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Baptism

The sacrament of baptism ushers us into the divine life, cleanses us from sin, and initiates us as members of the Christian community. It is the foundation for the sacramental life.

At baptism, the presider prays over the water:

Father, look now with love upon your Church, and unseal for her the fountain of baptism. By the power of the Holy Spirit give to this water the grace of your Son, so that in the sacrament of baptism all those whom you have created in your likeness may be cleansed from sin and rise to a new birth of innocence by water and the Holy Spirit. (Christian Initiation of Adults, #222A)

Freed from Sin

Baptism frees us from the bondage of original and actual sin. Water is poured in the name of the Father, the Son and the Holy Spirit. Today, the sacrament of baptism is often performed on infants, shortly after birth. Adult baptisms take place at the Easter Vigil through the restored Rite of Christian Initiation for Adults. Adults or children who have been baptized in a valid Christian church are not baptized again in the Catholic church. As we say in the Nicene Creed, “I confess one Baptism for the forgiveness of sins…”

The Catechism teaches:
"The fruit of Baptism, or baptismal grace, is a rich reality that includes forgiveness of original sin and all personal sins, birth into the new life by which man becomes an adoptive son of the Father, a member of Christ and a temple of the Holy Spirit. By this very fact the person baptized is incorporated into the Church, the Body of Christ, and made a sharer in the priesthood of Christ" (CCC 1279).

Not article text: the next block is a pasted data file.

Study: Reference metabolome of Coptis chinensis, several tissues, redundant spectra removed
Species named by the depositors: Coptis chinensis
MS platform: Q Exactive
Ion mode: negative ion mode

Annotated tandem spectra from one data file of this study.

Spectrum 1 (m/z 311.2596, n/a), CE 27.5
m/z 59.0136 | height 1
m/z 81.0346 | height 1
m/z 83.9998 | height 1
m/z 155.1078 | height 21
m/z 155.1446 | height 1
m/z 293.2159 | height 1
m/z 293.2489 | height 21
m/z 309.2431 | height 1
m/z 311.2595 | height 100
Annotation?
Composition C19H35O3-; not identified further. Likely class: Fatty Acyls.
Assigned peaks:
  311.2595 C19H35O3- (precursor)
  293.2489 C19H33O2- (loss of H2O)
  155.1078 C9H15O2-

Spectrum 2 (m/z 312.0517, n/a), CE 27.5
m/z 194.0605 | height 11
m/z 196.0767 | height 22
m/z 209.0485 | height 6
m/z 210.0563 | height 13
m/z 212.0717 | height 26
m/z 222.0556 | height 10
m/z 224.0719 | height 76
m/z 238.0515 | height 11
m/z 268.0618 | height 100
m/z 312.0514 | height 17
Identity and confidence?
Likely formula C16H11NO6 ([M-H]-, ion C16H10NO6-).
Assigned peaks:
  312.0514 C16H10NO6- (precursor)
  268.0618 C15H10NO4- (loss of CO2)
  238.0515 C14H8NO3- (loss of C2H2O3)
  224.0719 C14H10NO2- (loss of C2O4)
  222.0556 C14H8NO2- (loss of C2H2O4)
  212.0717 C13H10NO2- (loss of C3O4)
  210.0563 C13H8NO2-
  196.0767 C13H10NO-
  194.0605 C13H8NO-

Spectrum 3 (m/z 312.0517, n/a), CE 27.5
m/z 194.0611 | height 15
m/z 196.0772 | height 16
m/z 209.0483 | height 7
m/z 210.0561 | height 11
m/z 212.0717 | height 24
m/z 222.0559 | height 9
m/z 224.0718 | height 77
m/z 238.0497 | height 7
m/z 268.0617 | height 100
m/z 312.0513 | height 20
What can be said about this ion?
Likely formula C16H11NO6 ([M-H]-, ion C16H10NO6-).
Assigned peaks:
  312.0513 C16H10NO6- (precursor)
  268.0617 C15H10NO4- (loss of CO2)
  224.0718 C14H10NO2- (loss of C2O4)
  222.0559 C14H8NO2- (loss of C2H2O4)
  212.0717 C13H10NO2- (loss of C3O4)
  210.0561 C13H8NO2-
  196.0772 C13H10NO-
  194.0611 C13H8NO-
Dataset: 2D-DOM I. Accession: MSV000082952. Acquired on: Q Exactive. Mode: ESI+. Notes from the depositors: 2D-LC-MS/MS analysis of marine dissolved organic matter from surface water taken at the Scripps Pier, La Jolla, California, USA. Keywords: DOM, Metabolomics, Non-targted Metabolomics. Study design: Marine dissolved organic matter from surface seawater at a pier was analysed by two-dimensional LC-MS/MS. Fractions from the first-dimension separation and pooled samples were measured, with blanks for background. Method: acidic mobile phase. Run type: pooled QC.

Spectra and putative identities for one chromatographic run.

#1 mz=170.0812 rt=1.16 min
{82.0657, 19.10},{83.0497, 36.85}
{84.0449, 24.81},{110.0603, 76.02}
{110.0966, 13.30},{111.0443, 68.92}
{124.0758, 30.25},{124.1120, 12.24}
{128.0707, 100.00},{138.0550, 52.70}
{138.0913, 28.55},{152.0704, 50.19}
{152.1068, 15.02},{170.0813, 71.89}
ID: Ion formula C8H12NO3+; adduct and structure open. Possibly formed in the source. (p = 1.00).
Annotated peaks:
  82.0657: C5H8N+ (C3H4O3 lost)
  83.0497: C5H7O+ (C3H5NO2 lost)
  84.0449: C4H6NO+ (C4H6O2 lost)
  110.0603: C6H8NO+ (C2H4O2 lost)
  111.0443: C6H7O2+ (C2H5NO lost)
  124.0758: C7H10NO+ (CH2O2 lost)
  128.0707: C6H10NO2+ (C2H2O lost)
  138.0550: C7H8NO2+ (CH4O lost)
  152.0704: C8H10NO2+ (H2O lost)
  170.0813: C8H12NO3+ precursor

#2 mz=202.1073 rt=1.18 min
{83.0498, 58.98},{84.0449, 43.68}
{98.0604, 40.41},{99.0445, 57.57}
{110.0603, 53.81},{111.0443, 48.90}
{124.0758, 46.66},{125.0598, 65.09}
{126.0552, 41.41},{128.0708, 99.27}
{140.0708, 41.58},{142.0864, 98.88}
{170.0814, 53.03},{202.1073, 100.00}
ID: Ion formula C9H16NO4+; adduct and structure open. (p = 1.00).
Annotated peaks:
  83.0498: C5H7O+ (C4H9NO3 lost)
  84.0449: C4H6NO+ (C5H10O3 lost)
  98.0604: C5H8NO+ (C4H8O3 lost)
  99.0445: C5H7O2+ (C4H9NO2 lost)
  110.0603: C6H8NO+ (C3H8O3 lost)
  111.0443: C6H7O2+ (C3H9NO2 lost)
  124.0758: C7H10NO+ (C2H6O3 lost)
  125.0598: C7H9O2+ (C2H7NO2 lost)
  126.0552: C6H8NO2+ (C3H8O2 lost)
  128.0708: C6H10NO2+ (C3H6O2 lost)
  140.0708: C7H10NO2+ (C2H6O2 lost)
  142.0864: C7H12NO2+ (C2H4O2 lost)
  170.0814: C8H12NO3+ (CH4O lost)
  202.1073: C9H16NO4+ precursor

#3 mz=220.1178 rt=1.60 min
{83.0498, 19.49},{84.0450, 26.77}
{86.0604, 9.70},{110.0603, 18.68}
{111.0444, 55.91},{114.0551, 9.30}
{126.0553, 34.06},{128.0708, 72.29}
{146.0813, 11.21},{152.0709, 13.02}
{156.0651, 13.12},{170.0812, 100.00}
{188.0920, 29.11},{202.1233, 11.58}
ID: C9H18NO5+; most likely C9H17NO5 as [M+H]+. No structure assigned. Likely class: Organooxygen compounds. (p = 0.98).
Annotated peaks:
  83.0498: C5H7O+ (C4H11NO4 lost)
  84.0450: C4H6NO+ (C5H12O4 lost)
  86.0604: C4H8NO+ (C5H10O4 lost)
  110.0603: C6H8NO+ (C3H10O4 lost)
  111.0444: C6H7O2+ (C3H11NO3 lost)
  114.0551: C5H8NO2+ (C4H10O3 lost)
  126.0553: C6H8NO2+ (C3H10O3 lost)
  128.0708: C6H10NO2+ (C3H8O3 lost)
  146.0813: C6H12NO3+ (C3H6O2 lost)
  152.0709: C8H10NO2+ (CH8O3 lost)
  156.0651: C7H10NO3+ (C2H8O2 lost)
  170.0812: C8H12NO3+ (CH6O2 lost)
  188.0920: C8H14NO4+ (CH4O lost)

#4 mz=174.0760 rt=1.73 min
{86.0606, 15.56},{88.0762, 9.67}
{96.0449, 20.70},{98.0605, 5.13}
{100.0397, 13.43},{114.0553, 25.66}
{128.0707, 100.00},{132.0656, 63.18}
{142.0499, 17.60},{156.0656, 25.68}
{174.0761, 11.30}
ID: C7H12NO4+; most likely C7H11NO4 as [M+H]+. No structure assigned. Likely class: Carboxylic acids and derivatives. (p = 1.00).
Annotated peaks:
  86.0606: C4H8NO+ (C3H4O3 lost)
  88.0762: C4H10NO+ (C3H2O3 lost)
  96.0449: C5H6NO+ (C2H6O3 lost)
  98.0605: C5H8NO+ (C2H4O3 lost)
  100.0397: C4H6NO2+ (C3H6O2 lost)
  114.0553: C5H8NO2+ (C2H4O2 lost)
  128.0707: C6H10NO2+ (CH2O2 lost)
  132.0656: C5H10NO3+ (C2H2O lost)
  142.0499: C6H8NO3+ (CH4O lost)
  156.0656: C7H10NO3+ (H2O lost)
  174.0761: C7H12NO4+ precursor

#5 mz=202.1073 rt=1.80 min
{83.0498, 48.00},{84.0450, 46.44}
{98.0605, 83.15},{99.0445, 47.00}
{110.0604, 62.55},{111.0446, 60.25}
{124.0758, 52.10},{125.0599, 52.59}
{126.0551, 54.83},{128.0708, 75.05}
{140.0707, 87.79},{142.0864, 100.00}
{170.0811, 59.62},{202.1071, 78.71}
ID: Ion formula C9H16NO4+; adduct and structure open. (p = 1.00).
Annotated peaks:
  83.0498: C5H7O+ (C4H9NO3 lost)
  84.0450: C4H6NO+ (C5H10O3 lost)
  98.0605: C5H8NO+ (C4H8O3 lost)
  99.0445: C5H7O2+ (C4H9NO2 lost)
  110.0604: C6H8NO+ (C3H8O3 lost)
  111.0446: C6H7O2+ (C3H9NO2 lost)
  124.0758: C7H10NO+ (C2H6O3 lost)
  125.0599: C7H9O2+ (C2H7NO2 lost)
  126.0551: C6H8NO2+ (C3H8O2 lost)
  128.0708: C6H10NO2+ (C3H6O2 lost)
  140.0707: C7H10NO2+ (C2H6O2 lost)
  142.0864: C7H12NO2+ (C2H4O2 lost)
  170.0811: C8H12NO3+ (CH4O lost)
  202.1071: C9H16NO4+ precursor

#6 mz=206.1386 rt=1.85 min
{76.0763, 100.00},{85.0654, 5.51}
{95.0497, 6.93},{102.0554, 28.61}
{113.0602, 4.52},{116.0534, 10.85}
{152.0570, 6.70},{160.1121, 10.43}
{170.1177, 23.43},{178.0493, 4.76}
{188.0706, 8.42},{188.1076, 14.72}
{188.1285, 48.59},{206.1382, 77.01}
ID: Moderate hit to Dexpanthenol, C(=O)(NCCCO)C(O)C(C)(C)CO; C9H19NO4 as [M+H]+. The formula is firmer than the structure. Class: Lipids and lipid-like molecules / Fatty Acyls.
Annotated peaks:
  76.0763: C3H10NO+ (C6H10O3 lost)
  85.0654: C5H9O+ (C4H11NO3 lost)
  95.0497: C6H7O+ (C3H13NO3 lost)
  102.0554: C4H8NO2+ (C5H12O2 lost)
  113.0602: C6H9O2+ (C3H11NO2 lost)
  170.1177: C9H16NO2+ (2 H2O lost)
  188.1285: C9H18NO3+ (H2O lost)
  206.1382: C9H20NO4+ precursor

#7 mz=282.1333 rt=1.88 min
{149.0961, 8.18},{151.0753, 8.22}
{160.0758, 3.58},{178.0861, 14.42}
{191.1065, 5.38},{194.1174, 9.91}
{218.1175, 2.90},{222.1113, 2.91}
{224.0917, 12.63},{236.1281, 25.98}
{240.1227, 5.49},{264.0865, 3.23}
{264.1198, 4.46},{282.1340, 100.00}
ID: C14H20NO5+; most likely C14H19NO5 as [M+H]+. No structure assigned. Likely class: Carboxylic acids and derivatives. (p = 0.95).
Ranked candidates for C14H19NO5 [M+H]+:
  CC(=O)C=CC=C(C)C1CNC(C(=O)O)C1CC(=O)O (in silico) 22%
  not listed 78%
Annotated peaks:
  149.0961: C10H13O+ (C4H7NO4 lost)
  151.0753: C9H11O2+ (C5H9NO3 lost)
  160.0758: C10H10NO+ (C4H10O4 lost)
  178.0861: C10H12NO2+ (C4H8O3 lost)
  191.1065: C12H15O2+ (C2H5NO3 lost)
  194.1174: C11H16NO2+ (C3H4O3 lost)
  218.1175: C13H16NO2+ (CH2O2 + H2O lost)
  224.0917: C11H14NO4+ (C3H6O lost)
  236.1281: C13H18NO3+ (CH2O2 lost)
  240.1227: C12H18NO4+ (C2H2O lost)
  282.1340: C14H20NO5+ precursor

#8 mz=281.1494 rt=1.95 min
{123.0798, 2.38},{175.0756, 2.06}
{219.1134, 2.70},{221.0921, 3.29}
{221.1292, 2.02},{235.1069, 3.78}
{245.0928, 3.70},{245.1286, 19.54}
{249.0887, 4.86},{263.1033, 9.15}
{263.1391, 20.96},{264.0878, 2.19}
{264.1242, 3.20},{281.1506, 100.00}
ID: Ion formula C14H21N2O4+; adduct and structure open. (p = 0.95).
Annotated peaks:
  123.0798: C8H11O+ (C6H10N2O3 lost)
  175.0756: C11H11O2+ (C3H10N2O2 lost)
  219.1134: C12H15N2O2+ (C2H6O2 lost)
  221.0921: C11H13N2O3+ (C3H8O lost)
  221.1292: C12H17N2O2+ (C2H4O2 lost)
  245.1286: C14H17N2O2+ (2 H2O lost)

Baptismal Symbols

  • Water – The waters of baptism recall Jesus’ own baptism by John the Baptist in the river Jordan. Water is a symbol of cleansing and renewal as we begin a new life in Christ. We are washed clean of sin.
  • Oil – At baptism we are anointed into the life of Christ as “priest, prophet and king.” A cross is traced on the candidate’s forehead as a reminder that we are inheritors of the Kingdom of God.
  • Light – The baptismal candle is lit from the Paschal or Easter candle that stands in the church as a sign of Christ’s light in the world. At baptism, we receive the light of Christ and are called forth to share this light with the world.
  • White garment – The white garment that is placed upon us at baptism is a symbol of Christ’s victory over death and his glorious resurrection. Likewise, the white garment or pall that is placed over the coffin at the time of death recalls our baptismal promises and reminds us that we are destined for eternal life.

While in ordinary circumstances, sacraments in the Catholic Church are administered validly by a member of the ordained clergy, in an emergency situation, the sacrament of baptism can be administered by anyone.

In case of necessity, any person can baptize provided that he or she has the intention of doing that which the Church does and provided that the water is poured on the candidate's head while saying: “I baptize you in the name of the Father, and of the Son and of the Holy Spirit" (CCC 1284).

Baptism of Infants

Children below the age of seven can be baptized at the request of their parent(s) or the person who legitimately takes their place. Parents who are registered members of a different parish, must present a letter of permission from their pastor to have their child baptized at St. Leo the Great Church in Bonita Springs. A child to be baptized is to be given one or two godparents who together with the parents will present an infant for baptism. If there are two godparents, one must be male and one must be female. If the designated godparents are not registered members of St. Leo the Great Parish, they must obtain a Godparent Certificate from their own parish indicating that they are members in good standing and are eligible to act as godparents.